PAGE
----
State Fair

Corn dogs and chocolate tastings. Can food save the California State Fair?

Jalapeno-bacon jumbo corn dogs, pizza funnel cakes and Hot Cheeto chicken burritos may make readers instinctively reach for antacids. It’s a sharpened focus on items like these, though, that may be medicine for the California State Fair.

After years of bleeding attendance, the State Fair has shed its classic title to become formally known as the California State Fair and Food Festival. With concession sales largely bankrolling the 17-day extravaganza , organizers hope the intensified emphasis can draw more food lovers in and around Sacramento to Cal Expo.

The biggest addition is a $28 Food Festival pass that entitles fair attendees to their pick of four items, normally around $10 apiece, from 30 participating stands. Not especially groundbreaking. But customers had scooped up more than 2,000 passes even before the fair started on Friday, deputy general manager of business development and marketing Margaret Mohr said, forcing organizers to order more.

As the cost of business continues to rise and Americans’ interest in fairs slowly wanes, State Fair organizers find themselves faced with the unenviable task of trying to maintain the sense of nostalgia that appeals to its core customers while simultaneously transitioning to what they hope is a more financially viable long-term structure.

“Part of the food festival idea is to grow our attendance, but in the end, the model does have to change because revenue’s not going to keep pace with expenses,” Mohr said. “A lot of the things we’re doing this year are so new that maybe they can turn into revenue opportunities later on.”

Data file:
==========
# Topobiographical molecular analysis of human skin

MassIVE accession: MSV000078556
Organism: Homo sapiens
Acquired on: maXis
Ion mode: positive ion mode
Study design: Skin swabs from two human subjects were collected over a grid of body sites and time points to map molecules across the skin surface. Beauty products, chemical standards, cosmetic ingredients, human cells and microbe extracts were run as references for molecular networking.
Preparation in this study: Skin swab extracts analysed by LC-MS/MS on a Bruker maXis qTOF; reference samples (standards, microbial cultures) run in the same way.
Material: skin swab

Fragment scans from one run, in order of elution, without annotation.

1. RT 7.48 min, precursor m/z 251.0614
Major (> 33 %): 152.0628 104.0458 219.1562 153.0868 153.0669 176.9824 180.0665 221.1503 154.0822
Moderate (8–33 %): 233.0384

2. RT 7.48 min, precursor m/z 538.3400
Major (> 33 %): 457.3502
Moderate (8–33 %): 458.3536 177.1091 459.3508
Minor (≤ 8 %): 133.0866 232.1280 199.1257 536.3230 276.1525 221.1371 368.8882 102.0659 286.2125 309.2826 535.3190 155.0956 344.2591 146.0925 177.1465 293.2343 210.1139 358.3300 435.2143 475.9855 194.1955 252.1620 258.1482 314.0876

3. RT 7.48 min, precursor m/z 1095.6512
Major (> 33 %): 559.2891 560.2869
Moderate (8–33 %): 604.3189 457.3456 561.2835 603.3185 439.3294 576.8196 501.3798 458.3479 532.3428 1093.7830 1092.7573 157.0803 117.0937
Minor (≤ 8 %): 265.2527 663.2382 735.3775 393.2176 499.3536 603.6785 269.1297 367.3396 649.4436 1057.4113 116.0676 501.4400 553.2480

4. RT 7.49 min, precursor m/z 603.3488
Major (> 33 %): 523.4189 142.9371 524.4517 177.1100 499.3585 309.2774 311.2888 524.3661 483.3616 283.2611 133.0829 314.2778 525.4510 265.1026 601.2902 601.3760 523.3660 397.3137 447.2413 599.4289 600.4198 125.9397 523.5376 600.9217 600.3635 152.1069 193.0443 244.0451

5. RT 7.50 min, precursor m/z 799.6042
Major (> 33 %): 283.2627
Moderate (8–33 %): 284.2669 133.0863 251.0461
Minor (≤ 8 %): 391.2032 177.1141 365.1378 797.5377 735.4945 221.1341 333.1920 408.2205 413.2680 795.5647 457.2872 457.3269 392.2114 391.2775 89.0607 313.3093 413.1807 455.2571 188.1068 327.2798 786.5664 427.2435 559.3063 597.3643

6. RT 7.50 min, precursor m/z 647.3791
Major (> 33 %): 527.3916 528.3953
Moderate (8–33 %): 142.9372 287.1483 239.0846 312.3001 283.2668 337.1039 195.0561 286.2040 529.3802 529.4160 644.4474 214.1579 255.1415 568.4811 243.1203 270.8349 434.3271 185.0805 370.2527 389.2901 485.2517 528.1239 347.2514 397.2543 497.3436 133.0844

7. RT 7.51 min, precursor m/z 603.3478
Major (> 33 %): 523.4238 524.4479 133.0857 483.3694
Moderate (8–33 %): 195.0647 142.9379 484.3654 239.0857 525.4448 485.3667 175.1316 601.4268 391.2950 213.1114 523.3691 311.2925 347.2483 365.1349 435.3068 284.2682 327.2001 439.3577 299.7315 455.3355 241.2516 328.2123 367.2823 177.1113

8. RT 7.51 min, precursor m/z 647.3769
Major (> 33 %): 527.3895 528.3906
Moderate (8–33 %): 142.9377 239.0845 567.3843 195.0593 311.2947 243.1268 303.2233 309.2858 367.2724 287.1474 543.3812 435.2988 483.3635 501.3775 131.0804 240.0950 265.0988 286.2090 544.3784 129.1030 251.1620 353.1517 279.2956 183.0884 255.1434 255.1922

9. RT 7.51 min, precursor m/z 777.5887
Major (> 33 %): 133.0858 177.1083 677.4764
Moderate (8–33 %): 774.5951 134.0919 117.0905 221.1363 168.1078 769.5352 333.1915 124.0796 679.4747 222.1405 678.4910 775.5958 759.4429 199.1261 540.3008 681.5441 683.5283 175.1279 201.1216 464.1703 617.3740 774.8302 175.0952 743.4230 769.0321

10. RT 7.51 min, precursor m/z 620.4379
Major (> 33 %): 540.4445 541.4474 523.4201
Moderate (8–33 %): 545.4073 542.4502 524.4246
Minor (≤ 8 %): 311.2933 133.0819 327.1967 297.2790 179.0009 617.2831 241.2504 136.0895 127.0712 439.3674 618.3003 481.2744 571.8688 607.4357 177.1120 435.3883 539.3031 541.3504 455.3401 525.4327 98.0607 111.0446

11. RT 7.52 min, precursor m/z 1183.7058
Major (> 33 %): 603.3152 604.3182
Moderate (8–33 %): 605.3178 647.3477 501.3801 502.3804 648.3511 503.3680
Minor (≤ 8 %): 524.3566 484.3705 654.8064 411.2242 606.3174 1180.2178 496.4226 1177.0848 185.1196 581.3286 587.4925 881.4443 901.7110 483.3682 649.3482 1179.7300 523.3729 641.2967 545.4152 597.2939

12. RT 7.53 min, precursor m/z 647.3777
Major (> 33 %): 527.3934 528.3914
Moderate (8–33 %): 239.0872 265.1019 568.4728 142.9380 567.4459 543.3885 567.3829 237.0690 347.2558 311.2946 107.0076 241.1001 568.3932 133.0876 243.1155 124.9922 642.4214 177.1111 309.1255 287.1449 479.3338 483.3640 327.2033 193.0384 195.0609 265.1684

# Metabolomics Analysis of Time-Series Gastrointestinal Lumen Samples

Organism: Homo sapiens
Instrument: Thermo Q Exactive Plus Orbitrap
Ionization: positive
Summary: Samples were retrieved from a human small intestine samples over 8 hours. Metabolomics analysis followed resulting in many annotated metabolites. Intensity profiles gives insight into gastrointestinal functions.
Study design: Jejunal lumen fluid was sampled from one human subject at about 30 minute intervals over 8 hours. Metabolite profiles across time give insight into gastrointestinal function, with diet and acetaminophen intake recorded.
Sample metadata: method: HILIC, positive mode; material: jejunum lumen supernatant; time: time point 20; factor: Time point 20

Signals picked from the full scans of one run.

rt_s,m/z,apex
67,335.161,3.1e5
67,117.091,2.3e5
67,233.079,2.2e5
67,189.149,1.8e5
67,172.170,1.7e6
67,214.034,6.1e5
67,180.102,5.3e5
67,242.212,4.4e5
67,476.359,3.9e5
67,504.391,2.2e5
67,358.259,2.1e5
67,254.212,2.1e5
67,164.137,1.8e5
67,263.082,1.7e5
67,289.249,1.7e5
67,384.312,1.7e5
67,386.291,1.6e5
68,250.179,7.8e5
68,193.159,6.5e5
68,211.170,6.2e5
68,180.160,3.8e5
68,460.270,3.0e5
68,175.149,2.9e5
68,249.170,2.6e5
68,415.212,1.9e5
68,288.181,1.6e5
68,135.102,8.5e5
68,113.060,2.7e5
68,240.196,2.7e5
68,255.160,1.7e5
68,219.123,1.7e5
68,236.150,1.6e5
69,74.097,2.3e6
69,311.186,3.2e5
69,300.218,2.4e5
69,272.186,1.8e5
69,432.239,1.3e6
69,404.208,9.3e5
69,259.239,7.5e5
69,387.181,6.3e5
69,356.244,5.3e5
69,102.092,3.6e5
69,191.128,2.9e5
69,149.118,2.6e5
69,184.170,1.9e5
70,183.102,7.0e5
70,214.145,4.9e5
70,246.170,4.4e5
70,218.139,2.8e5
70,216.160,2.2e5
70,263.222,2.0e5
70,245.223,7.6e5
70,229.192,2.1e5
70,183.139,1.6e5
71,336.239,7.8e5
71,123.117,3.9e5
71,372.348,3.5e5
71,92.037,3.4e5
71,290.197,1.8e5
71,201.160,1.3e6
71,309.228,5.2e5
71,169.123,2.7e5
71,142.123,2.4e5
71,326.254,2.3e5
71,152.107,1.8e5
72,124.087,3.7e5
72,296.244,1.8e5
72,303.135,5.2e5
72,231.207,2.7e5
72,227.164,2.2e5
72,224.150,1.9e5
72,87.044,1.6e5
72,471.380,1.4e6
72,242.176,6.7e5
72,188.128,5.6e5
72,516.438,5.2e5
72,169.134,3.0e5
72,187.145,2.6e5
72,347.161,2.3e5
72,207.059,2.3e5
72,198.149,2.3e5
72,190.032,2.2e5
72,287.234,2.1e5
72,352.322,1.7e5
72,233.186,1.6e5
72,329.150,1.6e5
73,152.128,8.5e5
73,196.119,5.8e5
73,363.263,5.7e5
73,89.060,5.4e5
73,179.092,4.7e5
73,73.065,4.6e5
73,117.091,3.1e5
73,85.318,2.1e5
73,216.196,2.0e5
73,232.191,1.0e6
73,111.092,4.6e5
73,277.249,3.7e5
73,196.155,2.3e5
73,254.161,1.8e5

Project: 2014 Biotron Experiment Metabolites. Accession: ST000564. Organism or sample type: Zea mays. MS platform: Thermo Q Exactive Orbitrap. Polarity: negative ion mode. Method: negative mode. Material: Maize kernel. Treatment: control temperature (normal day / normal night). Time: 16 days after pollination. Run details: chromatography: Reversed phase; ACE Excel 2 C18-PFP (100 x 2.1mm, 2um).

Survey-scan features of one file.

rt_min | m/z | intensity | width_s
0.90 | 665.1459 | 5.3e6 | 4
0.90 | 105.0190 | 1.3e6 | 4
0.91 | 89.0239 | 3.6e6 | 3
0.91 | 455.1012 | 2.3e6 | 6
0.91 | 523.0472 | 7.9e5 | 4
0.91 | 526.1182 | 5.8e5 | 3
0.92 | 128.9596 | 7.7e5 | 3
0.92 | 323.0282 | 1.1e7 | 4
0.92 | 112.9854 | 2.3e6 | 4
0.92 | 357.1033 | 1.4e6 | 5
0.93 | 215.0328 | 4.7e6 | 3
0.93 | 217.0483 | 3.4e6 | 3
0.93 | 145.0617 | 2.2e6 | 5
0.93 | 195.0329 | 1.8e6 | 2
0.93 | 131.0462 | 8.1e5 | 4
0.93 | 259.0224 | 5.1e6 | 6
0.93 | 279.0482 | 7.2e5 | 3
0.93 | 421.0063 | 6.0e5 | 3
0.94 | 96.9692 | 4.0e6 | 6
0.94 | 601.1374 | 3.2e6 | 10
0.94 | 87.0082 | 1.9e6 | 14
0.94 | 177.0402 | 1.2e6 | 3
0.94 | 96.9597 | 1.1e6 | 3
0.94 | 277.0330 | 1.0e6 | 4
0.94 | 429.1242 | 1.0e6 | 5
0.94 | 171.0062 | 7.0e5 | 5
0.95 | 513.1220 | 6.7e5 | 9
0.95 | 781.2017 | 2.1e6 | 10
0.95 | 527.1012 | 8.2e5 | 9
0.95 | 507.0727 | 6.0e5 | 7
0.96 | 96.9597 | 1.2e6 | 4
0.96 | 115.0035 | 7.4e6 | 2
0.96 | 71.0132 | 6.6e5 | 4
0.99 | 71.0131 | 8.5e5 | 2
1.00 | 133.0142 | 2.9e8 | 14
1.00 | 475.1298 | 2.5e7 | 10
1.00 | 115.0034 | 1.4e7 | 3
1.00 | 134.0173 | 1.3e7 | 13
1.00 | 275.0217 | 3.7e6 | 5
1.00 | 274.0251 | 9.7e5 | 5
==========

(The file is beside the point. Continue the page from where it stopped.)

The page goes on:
While most dishes available through the Food Festival are the kind of classic fair fare best eaten after a roller coaster ride, more refined options are also part of that cultural transition.

The State Fair introduced its first plant-based stand, Frik’n Vegan, this year and expanded its educational tasting seminars established in 2018 to include chocolate in addition to wine, olive oil, honey and other California-produced delicacies. Cupcake decorating seminars are also available. Tickets for each of the lessons run from $5 to $20, which Mohr said pays for the experts’ time but generates virtually no profit.

Other new-era changes to this year’s fair include an esports arena, a drone light show, a selfie exhibit, wine slushies and a fun house used in Season 3 of Netflix’s “Stranger Things.”

If tapping into the trend of people eating out more often sounds familiar, it should. Despite being notoriously risky business ventures, commercial areas around the Sacramento region rely heavily on dining establishments: restaurants make up more than half the retail spaces in both Downtown Commons and the recently renovated Howe Bout Arden shopping center.

Food and beverage stands have long been cash cows for the State Fair, too. Attendees bought roughly $8.5 million worth of funnel cakes, corn dogs, deep-fried Nutella and the like in 2017, accounting for two-thirds of the fair’s total revenue. Getting customers to buy American summertime classics or try new concoctions has become even more important as fewer people pony up the $10 to $14 entry and $15 parking fees.